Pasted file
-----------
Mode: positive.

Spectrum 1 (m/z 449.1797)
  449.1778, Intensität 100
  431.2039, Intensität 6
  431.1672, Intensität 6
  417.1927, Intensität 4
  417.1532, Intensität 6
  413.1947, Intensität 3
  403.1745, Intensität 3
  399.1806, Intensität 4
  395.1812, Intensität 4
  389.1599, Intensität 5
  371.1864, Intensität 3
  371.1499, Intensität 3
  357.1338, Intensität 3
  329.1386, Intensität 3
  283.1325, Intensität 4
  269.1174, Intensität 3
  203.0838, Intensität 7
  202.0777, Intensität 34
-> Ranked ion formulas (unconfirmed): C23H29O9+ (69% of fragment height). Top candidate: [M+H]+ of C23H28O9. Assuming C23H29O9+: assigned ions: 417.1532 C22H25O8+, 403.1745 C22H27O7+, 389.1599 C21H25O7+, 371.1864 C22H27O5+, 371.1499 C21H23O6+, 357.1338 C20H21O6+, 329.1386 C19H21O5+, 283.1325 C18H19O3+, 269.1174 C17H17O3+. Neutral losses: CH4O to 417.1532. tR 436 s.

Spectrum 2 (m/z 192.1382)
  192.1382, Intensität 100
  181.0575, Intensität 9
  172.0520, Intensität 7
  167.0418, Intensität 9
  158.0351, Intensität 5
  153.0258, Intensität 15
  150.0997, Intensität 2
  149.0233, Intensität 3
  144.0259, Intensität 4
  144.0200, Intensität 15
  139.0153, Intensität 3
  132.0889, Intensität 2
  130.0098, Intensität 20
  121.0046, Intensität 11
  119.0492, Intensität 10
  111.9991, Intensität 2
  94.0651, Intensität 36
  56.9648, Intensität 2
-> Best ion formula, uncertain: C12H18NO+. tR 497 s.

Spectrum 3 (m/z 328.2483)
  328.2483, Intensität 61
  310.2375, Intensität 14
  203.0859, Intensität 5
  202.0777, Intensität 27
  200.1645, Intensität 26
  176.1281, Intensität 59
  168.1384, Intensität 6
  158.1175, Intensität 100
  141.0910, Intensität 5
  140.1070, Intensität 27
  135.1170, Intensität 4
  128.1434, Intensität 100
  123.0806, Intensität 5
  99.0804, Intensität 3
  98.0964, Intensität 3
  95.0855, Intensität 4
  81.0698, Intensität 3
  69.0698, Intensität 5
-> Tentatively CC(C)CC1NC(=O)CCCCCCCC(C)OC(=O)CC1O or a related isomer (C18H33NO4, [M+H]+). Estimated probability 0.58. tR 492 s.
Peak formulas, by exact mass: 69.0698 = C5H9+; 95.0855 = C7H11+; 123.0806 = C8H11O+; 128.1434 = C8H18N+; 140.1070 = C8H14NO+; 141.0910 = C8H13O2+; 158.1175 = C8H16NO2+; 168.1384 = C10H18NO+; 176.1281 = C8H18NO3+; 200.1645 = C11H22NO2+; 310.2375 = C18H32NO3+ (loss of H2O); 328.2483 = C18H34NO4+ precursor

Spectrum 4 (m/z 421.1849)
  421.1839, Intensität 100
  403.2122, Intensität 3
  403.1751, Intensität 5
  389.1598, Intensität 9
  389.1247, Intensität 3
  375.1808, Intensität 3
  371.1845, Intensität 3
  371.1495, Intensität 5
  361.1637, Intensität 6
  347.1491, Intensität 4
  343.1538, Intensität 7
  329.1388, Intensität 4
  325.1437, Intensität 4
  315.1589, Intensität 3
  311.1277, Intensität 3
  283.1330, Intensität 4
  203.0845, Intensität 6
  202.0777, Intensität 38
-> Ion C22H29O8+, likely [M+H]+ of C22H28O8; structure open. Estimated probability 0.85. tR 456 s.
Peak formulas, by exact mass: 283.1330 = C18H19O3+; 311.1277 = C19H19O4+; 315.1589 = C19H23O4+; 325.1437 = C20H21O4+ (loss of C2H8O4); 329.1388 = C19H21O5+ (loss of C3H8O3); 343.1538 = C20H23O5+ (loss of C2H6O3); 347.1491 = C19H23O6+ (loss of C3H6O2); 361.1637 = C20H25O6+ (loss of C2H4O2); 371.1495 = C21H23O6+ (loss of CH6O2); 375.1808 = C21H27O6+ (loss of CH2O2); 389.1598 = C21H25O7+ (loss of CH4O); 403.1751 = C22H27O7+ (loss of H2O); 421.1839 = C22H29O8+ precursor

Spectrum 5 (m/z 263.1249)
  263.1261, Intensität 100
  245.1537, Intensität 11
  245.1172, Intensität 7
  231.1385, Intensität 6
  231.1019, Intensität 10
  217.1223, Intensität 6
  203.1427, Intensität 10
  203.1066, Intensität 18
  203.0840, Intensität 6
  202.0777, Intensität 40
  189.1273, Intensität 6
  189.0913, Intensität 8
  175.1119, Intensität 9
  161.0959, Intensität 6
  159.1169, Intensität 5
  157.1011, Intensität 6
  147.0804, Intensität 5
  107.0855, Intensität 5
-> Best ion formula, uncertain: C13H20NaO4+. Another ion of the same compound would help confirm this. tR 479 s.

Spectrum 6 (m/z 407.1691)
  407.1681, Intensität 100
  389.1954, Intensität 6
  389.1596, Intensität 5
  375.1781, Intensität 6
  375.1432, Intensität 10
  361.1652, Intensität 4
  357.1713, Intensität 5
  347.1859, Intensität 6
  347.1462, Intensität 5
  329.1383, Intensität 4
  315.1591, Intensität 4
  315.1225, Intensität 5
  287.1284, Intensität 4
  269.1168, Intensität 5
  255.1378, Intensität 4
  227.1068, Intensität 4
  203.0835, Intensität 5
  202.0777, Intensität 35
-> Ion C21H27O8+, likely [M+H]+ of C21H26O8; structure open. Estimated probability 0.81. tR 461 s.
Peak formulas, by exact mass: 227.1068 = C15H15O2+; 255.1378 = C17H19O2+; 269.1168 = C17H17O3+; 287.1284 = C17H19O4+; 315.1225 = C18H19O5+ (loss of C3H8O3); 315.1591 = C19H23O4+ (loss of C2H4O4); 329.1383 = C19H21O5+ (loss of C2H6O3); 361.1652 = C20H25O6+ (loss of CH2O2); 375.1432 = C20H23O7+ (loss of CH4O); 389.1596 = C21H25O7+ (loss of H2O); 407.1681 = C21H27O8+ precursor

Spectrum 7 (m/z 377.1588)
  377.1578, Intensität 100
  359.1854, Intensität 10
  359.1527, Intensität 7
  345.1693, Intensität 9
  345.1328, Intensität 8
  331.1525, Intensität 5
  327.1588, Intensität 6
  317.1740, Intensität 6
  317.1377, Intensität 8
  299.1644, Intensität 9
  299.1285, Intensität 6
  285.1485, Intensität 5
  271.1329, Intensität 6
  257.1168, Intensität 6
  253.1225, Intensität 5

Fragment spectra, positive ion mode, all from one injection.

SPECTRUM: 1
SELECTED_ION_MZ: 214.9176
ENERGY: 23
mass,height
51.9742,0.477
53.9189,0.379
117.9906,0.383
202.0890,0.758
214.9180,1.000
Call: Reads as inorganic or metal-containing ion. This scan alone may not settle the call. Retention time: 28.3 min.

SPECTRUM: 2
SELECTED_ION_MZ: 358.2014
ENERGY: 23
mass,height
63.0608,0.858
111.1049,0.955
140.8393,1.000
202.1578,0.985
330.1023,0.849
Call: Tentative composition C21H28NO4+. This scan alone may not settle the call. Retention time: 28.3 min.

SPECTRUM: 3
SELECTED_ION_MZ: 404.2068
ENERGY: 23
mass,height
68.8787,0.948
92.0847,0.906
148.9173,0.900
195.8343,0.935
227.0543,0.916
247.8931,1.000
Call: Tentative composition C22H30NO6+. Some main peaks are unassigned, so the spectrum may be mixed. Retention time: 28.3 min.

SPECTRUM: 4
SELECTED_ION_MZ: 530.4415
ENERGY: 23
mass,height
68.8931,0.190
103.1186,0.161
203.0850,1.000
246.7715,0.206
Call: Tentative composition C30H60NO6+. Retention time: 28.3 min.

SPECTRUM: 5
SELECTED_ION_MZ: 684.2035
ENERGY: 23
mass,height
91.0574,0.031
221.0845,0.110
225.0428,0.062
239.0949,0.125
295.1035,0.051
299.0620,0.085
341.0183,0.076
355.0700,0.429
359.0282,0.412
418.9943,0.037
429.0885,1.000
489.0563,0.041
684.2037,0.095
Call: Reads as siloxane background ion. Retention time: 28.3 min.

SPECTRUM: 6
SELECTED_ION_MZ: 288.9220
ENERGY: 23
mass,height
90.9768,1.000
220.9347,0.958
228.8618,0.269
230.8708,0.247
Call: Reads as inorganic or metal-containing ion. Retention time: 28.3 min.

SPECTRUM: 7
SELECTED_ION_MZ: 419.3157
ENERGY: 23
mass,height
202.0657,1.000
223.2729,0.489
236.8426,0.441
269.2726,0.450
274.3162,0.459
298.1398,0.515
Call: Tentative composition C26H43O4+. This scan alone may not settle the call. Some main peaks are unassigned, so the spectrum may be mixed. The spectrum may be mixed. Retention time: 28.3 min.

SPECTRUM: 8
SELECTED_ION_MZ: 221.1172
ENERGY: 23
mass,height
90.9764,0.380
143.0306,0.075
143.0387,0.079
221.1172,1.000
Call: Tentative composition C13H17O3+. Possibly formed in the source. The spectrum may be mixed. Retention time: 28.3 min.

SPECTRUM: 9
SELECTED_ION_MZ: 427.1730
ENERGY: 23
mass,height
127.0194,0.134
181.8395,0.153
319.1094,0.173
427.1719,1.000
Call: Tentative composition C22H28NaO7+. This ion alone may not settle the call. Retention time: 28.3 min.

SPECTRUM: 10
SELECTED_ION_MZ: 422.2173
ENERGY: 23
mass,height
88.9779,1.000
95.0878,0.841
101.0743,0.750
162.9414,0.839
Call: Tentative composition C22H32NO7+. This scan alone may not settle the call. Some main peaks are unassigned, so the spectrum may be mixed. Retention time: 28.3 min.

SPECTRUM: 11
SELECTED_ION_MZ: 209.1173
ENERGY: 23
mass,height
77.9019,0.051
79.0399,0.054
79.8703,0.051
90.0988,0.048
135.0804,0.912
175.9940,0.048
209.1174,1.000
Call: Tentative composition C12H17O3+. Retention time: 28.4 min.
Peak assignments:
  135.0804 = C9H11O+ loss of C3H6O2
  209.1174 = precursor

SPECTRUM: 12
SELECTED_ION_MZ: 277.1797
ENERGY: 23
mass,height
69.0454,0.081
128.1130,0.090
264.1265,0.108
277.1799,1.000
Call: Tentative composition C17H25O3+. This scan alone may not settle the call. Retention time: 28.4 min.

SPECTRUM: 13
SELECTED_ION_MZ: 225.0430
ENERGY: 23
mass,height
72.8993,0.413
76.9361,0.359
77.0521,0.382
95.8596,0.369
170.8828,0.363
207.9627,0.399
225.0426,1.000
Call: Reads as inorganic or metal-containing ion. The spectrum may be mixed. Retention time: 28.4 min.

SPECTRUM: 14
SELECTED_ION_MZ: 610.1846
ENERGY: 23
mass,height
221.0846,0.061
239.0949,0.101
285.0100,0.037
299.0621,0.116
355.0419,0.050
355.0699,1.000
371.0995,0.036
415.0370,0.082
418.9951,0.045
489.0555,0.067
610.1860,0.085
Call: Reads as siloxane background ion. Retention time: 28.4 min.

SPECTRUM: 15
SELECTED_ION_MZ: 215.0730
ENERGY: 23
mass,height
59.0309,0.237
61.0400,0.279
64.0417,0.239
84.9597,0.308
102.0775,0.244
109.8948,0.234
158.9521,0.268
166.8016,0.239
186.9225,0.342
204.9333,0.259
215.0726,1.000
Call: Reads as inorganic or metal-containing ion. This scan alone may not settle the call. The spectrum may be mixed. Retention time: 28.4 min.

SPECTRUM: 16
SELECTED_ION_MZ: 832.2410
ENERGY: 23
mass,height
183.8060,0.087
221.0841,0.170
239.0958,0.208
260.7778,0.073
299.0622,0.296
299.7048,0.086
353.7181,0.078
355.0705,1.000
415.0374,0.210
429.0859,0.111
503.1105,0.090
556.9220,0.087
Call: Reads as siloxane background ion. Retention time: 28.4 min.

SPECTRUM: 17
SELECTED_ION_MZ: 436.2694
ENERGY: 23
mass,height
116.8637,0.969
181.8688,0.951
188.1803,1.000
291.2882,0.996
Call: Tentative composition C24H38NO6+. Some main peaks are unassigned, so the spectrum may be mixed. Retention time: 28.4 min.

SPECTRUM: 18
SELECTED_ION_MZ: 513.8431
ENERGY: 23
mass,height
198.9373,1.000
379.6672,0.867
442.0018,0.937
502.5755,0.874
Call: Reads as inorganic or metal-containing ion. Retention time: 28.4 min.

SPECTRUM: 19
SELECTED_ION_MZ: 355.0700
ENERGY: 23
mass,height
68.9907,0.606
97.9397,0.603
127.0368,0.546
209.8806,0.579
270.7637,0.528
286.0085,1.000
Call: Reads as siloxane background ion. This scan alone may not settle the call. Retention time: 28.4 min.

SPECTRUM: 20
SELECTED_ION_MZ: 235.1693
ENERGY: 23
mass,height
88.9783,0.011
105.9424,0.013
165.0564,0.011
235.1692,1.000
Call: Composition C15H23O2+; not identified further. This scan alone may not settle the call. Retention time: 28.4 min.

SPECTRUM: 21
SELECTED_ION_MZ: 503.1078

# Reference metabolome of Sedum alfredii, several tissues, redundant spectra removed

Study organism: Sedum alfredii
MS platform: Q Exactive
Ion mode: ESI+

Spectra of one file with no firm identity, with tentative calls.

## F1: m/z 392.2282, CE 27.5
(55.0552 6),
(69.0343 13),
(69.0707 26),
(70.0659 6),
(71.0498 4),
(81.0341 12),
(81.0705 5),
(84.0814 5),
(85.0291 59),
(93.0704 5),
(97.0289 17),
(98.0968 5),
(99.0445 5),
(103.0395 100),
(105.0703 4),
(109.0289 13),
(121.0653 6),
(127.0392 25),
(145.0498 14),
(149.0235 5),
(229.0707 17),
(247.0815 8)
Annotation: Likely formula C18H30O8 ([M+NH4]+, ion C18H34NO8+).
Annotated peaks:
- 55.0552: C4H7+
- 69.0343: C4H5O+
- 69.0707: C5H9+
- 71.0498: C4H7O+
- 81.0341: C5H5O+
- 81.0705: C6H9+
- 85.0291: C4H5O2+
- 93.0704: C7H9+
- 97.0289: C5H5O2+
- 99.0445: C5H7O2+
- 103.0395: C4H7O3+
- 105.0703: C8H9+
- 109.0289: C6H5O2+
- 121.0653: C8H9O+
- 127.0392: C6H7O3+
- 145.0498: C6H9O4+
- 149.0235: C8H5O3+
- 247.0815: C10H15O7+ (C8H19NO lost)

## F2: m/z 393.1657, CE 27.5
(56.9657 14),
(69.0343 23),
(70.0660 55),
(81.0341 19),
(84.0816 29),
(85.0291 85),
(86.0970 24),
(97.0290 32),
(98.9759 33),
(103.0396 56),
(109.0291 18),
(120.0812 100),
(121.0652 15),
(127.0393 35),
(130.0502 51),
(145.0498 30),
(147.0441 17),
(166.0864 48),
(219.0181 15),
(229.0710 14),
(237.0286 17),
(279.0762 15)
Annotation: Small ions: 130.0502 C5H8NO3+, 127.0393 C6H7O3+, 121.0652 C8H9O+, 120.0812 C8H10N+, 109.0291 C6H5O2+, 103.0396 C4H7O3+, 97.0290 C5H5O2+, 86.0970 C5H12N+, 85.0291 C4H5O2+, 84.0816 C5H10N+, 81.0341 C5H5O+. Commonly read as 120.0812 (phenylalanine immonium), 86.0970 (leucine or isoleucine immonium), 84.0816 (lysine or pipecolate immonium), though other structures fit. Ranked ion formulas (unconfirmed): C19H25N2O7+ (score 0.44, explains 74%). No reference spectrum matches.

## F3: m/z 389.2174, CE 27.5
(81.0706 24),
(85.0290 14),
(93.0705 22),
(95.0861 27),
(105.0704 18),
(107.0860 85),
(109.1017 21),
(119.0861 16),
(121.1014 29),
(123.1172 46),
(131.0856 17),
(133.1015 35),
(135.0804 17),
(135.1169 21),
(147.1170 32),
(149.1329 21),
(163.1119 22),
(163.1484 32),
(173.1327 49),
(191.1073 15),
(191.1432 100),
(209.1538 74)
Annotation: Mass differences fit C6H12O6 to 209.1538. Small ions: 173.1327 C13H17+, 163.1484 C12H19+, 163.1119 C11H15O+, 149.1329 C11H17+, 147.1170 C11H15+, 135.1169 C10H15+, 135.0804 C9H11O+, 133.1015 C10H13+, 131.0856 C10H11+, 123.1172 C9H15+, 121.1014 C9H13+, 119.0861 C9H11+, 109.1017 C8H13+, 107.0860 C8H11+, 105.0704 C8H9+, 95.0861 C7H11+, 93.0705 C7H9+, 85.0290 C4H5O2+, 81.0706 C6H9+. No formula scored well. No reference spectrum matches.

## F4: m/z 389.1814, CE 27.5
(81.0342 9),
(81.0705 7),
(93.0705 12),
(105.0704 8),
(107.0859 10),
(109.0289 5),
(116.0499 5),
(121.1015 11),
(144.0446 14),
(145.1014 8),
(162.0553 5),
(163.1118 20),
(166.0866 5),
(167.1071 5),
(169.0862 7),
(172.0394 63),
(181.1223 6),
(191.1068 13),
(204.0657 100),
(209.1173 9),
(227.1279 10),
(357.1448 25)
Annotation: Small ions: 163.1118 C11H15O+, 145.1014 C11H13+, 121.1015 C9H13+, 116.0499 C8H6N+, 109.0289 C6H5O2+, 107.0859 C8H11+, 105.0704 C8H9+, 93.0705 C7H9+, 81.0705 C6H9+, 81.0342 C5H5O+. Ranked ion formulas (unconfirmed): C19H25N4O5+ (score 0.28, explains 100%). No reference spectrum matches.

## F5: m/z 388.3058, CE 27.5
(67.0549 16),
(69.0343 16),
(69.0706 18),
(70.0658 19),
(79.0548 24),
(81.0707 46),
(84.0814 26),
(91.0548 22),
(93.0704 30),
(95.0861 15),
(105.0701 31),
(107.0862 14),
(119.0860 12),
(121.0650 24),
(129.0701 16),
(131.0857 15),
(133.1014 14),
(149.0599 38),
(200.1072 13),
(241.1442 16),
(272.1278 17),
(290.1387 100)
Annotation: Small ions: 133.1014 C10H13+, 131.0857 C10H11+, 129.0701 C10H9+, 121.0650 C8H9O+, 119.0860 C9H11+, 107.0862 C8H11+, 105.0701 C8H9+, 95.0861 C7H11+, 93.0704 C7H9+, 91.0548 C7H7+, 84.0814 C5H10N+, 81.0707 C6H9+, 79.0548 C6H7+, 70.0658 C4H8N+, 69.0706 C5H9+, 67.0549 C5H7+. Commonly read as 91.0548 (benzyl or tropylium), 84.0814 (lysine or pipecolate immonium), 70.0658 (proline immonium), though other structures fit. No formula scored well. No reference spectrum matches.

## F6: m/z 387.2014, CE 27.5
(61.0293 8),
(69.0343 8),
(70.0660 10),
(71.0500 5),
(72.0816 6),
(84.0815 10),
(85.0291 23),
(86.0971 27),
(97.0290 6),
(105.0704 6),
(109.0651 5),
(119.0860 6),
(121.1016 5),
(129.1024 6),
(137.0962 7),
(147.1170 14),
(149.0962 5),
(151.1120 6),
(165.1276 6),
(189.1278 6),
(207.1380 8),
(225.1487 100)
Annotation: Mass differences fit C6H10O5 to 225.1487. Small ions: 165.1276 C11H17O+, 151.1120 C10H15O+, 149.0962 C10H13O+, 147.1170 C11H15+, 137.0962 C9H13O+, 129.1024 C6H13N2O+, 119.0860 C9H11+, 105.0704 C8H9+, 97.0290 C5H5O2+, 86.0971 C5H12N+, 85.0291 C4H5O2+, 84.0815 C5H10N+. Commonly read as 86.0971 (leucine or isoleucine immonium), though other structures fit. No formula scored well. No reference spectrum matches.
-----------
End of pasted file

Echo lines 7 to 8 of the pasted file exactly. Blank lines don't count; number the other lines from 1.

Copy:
  417.1532, Intensität 6
  413.1947, Intensität 3